Crew-2 Safely Returns from ISS — without a working toilet

Four astronauts splashed down safely in the Gulf of Mexico aboard their SpaceX Crew Dragon Endeavour capsule, despite one of the parachutes not deploying immediately. Their spectacular return in darkness from the International Space Station capped off the record-setting mission for the SpaceX Crew-2, with the longest spaceflight by a U.S. crewed spacecraft. Their 199 days in orbit surpassed the 168 days set by NASA’s SpaceX Crew-1 mission earlier this year.

The crew had to overcome a few challenges during their mission, the last of which was one of the four parachutes becoming tangled and not inflating immediately. Eventually it fully unfurled, and NASA said later a press briefing that the “deceleration of the spacecraft all looked nominal.” Another challenge was a non-functioning toilet on the Dragon capsule for their eight-and-a-half-hour trip home. The crew was forced to rely on the same “undergarments” — essentially adult diapers — that are used during spacewalks.

Splashdown took place at about 10:33 pm EST on November 8, 2021, off the coast of Pensacola, Florida. Because of the return in darkness, the capsule’s descent through the atmosphere was seen along the flight path, such as this image below taken from Louisiana. The crew’s journey home began Monday just after 2 pm ET when the astronauts strapped into the Crew Dragon capsule, the one they arrived in at the ISS in April.

SpaceX has now completed its fourth human spaceflight, and third mission for NASA in just 18 months. The fifth crewed launch for SpaceX – Crew 3 to the ISS — is currently scheduled to launch on November 10 at 9:03PM ET, NASA said.

The Crew 2 astronauts included NASA’s Shane Kimbrough and Megan McArthur, JAXA (Japan Aerospace Exploration Agency) astronaut Akihiko Hoshide, and ESA (European Space Agency) astronaut Thomas Pesquet. During their mission the Crew-2 astronauts contributed to a host of science and maintenance activities, scientific investigations, and technology demonstrations. In addition, they conducted four spacewalks to install and deploy new solar arrays, and prepare for future installation of the ISS Roll-out Solar Arrays. The fourth spacewalk, conducted by Hoshide and Pesquet on September 12, was the first in the history of the space station that did not include an American or Russian.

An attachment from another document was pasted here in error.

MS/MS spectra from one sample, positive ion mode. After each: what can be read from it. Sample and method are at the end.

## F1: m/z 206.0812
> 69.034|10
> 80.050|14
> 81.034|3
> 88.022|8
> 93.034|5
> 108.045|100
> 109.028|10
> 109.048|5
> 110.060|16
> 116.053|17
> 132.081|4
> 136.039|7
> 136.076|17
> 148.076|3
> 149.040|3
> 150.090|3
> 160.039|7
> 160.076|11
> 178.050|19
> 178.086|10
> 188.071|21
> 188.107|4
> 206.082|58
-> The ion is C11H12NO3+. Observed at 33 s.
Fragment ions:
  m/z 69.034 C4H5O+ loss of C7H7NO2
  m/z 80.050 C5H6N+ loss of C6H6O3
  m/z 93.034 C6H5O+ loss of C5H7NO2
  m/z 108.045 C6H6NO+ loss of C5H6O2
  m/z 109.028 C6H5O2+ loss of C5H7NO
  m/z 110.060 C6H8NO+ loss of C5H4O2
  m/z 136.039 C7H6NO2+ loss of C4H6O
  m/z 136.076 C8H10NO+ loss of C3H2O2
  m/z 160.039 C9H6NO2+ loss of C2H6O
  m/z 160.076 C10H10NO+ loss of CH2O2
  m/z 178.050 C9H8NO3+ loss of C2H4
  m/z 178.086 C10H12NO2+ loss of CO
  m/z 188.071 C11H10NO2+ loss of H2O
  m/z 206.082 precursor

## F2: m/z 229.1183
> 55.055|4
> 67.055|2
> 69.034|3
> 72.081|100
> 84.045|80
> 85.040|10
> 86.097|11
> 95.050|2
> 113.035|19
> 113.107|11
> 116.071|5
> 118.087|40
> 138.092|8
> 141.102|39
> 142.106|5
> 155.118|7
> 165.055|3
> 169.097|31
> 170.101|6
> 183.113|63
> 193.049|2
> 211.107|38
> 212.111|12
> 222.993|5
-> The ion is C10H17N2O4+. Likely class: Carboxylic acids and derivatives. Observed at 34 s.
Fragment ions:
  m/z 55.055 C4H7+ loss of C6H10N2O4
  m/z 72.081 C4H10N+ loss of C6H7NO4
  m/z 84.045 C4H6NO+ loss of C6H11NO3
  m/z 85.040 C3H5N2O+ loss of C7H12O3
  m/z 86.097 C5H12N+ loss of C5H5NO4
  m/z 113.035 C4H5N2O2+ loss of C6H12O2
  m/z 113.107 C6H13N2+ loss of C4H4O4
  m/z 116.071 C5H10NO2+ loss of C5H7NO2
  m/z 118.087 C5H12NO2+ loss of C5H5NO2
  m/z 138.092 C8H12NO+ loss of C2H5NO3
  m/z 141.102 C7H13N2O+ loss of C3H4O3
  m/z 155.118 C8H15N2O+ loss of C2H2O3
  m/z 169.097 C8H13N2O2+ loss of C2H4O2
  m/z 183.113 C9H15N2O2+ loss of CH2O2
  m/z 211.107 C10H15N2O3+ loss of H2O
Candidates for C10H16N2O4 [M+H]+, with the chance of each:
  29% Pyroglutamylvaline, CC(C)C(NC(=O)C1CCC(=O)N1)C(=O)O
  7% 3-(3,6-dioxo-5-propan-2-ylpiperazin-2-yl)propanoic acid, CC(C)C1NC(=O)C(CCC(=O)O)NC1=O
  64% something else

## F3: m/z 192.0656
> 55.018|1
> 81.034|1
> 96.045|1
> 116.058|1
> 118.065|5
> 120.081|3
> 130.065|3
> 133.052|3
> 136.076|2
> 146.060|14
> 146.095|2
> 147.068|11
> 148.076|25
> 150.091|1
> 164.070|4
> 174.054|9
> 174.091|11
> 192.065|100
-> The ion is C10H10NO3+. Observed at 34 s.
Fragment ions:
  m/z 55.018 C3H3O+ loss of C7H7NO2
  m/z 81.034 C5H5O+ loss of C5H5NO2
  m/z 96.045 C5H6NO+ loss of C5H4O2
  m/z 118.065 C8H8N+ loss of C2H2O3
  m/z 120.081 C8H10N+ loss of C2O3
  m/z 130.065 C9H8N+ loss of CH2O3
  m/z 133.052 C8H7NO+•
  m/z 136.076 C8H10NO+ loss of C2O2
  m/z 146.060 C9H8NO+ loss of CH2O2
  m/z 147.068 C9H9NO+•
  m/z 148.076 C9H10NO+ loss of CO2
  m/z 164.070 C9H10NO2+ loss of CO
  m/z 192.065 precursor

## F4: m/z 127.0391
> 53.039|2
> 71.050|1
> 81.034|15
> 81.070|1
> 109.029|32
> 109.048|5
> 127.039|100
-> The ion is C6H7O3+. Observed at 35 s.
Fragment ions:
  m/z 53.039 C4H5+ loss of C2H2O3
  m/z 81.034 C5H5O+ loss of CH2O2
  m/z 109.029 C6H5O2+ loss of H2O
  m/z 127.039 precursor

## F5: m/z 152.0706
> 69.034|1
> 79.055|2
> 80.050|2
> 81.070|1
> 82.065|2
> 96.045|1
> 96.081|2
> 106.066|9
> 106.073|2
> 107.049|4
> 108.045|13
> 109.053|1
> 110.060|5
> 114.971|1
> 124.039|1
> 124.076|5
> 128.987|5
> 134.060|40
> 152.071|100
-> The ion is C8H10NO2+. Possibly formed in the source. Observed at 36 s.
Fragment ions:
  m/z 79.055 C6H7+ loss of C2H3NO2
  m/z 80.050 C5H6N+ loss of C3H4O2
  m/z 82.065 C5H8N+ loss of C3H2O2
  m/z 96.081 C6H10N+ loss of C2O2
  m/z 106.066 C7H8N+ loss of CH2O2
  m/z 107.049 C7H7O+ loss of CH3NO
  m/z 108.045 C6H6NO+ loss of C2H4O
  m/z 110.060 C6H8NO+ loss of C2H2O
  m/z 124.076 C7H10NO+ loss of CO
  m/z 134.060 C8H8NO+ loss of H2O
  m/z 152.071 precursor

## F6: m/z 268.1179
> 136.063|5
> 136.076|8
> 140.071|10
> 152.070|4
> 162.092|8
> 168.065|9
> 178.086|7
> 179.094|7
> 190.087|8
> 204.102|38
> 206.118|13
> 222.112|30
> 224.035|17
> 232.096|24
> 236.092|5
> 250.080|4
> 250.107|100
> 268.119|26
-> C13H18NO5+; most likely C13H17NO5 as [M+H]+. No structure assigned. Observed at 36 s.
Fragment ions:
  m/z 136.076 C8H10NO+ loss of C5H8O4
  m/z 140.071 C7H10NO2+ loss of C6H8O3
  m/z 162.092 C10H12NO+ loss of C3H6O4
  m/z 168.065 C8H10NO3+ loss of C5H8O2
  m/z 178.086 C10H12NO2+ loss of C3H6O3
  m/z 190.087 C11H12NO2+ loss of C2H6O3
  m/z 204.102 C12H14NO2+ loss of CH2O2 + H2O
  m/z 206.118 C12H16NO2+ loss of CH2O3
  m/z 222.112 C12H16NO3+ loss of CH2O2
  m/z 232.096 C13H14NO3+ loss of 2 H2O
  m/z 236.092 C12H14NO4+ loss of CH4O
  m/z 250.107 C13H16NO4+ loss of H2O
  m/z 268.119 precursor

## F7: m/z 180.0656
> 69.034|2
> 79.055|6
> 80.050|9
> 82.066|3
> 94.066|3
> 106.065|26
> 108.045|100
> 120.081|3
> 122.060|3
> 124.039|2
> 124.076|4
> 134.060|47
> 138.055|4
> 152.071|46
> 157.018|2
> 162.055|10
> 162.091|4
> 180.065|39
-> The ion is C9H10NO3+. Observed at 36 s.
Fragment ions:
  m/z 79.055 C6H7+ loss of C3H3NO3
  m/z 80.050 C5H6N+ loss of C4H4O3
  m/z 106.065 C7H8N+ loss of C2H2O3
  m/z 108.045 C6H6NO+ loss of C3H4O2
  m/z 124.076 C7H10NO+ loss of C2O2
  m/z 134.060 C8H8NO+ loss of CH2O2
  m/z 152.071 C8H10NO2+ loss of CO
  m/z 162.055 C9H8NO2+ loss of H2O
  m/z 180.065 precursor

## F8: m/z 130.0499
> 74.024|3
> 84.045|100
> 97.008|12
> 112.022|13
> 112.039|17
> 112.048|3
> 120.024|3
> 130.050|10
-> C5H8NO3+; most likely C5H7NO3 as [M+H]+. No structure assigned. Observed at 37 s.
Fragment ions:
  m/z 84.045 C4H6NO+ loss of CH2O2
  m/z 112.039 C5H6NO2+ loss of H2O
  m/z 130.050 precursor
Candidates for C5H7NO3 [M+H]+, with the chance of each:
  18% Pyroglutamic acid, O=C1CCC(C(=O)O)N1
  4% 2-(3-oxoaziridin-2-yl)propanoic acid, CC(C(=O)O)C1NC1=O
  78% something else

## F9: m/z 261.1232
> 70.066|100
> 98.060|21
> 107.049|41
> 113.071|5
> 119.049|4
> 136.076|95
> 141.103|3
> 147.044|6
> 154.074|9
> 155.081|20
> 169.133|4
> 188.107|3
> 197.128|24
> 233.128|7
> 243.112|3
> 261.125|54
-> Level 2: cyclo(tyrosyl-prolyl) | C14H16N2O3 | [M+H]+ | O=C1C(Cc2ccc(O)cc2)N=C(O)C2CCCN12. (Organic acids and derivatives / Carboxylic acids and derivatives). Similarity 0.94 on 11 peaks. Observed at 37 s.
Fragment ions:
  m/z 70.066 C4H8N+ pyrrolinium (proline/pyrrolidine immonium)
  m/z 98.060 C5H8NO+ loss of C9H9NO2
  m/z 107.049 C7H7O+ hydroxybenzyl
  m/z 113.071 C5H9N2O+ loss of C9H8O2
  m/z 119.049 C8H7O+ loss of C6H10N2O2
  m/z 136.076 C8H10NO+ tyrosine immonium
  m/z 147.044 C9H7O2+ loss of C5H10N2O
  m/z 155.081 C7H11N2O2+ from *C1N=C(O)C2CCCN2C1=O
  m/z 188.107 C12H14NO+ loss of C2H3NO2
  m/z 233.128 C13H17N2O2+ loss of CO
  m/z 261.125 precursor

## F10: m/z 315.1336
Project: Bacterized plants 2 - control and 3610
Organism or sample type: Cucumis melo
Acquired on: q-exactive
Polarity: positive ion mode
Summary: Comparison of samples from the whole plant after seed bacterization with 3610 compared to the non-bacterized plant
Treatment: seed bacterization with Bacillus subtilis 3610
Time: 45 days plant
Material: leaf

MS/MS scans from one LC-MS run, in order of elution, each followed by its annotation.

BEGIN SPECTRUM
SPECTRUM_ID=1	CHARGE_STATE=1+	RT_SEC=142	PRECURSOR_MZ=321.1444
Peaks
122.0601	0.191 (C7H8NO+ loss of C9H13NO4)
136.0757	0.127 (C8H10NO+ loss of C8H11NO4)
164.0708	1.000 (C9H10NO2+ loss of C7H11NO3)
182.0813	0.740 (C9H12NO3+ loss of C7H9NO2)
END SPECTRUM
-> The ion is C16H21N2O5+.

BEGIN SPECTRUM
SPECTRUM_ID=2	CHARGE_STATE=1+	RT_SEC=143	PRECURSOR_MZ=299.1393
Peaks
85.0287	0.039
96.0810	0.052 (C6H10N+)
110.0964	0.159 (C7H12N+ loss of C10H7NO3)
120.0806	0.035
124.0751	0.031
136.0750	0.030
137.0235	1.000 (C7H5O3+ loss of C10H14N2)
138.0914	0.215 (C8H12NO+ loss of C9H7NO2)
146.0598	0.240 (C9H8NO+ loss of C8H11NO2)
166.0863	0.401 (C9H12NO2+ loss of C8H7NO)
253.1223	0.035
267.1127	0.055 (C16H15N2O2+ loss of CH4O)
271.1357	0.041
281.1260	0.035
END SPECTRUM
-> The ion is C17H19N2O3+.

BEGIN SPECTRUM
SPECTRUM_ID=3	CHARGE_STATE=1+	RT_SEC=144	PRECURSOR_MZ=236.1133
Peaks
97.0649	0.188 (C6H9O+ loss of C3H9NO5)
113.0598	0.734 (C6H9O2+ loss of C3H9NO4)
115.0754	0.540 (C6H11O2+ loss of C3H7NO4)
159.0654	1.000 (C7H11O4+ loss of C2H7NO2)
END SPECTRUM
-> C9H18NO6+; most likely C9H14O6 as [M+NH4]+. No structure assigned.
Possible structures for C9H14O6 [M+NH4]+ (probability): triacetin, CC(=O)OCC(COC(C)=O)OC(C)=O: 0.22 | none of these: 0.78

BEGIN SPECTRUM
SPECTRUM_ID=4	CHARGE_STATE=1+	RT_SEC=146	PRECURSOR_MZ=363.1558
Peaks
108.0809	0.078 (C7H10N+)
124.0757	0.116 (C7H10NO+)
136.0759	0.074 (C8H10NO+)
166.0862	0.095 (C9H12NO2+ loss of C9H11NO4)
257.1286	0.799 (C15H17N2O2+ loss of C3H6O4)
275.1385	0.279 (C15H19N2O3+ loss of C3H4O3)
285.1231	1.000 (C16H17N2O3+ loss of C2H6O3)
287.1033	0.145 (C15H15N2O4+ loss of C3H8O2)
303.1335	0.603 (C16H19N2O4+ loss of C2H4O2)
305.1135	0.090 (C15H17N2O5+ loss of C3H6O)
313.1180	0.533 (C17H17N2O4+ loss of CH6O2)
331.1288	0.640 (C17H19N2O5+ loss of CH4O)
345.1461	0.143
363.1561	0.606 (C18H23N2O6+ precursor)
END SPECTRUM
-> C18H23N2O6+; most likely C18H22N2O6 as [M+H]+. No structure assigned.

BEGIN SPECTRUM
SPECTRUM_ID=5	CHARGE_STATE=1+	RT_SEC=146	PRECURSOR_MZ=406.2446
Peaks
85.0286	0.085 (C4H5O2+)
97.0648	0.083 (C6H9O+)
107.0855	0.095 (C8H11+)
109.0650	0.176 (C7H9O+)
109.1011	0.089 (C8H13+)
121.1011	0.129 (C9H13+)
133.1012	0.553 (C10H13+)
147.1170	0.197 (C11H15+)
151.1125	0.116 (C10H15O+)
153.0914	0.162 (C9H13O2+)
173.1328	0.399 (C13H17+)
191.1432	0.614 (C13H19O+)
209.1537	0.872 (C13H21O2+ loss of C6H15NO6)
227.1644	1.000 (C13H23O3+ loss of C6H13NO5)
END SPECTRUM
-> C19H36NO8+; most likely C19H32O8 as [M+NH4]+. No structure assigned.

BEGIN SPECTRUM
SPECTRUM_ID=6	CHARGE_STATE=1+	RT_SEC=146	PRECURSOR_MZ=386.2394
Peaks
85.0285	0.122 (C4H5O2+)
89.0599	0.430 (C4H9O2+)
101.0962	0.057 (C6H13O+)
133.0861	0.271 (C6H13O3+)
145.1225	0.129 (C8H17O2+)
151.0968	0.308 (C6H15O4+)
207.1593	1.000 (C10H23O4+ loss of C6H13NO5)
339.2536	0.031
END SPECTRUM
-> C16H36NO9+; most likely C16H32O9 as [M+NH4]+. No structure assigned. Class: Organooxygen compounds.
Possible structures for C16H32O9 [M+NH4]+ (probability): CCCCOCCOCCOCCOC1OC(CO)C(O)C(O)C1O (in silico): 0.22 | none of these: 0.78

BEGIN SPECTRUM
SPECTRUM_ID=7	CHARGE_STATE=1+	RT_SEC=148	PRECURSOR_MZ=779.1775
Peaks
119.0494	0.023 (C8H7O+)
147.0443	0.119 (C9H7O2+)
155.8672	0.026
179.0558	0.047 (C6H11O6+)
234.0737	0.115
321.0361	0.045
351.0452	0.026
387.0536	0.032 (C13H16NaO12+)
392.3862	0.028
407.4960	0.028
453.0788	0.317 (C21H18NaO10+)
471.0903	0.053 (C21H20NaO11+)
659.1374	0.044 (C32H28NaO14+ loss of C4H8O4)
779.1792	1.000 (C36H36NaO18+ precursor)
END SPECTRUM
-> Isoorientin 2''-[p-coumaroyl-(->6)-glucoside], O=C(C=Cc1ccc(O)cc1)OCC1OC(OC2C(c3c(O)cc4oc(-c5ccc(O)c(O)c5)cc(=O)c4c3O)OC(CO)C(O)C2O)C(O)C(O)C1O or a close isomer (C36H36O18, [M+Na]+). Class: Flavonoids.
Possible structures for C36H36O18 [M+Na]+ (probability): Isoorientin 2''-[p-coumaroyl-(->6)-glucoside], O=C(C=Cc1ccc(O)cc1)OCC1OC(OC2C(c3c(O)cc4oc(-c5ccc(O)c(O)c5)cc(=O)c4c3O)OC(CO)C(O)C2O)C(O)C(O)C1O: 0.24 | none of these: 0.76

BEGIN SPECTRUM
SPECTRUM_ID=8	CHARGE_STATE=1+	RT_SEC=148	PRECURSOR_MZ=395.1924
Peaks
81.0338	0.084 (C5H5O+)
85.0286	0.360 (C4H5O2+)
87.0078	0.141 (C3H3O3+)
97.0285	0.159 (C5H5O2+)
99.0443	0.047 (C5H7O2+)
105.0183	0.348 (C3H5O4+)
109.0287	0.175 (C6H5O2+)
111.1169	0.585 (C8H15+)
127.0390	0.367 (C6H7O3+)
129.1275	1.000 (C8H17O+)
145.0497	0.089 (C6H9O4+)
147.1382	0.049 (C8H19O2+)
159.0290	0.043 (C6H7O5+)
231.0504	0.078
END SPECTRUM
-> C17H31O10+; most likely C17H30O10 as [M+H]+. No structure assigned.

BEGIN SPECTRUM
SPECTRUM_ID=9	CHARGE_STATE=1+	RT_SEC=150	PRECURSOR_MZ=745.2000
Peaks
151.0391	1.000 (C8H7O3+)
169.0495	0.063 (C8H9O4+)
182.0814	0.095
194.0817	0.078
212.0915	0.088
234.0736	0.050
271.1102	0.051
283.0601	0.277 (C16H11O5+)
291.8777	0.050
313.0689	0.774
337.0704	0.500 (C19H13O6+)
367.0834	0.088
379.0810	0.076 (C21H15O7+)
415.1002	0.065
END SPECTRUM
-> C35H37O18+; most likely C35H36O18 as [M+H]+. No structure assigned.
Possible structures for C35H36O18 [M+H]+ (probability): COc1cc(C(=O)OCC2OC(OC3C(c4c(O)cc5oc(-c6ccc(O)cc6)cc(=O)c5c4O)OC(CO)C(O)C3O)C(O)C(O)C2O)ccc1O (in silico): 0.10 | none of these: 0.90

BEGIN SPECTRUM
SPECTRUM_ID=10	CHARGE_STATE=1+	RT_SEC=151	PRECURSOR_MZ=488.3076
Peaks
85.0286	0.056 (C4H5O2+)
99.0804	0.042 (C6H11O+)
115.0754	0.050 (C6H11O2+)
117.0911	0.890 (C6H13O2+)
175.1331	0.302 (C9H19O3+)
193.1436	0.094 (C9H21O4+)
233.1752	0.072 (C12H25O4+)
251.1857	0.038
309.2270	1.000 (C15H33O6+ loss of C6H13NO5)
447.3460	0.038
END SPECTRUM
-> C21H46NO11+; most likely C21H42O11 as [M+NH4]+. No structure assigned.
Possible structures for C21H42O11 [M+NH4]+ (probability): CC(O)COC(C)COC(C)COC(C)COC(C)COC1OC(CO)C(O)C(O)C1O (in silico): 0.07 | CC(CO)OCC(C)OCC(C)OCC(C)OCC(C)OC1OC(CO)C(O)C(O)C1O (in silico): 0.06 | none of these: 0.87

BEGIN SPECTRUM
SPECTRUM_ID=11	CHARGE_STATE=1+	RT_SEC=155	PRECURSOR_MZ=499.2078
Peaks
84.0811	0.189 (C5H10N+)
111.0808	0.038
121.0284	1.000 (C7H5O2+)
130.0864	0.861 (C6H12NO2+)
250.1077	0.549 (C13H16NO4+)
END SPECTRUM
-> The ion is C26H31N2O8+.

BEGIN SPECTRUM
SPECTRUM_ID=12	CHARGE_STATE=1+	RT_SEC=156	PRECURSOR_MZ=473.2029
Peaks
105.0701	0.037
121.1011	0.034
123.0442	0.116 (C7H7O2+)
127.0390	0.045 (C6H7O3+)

After splashdown, recovery teams brought the crew onboard a ship in less than an hour. At a briefing after the recovery NASA’s chief of human spaceflight operations discussed the parachute deploy issue.

Support teams work around the SpaceX Crew Dragon Endeavour spacecraft shortly after it landed off the coast of Pensacola, Florida, Monday, Nov. 8, 2021. Photo Credit: NASA/Aubrey Gemignani.

“The team will be going off and looking at how the loading was on the chute and understanding that behavior,” Lueders said. “It is behavior we’ve seen multiple times in other tests, and it usually happens when the lines kind of bunch up together until the aero forces kind of open up and spread the chutes. The thing that makes me feel a little bit more confident is that the loading and the deceleration of the spacecraft all looked nominal.”

The non-working toilet issue was known since September when an alarm sounded on board another Crew Dragon spacecraft during the four-day orbital flight of the Inspiration4 mission, indicating a leak in the toilet system. An inspection of the Endeavour capsule’s toilet showed the same problem, indicating a design flaw.

During a press conference from the ISS last week, McArthur said using undergarments rather than the toilet is “suboptimal.”

“But we are prepared to manage,” she said. “Spaceflight is full of lots of little challenges. This is just one more that we’ll encounter and take care of in our mission, so we’re not too worried about it.” Following Crew-3’s launch, the next NASA and SpaceX crew rotation mission is Crew-4, currently targeted for launch in April 2022.

Lead image caption:

ESA (European Space Agency) astronaut Thomas Pesquet, left, NASA astronauts Megan McArthur and Shane Kimbrough, and Japan Aerospace Exploration Agency (JAXA) astronaut Aki Hoshide, right, are seen inside the SpaceX Crew Dragon Endeavour spacecraft onboard the SpaceX GO Navigator recovery ship shortly after having landed in the Gulf of Mexico off the coast of Pensacola, Florida, Monday, Nov. 8, 2021. NASA’s SpaceX Crew-2 mission is the second operational mission of the SpaceX Crew Dragon spacecraft and Falcon 9 rocket to the International Space Station as part of the agency’s Commercial Crew Program. Credits: NASA/Aubrey Gemignani

Nancy Atkinson

Nancy has been with Universe Today since 2004, and has published over 6,000 articles on space exploration, astronomy, science and technology. She is the author of two books: "Eight Years to the Moon: the History of the Apollo Missions," (2019) which shares the stories of 60 engineers and scientists who worked behind the scenes to make landing on the Moon possible; and "Incredible Stories from Space: A Behind-the-Scenes Look at the Missions Changing Our View of the Cosmos" (2016) tells the stories of those who work on NASA's robotic missions to explore the Solar System and beyond. Follow Nancy on Twitter at and and Instagram at and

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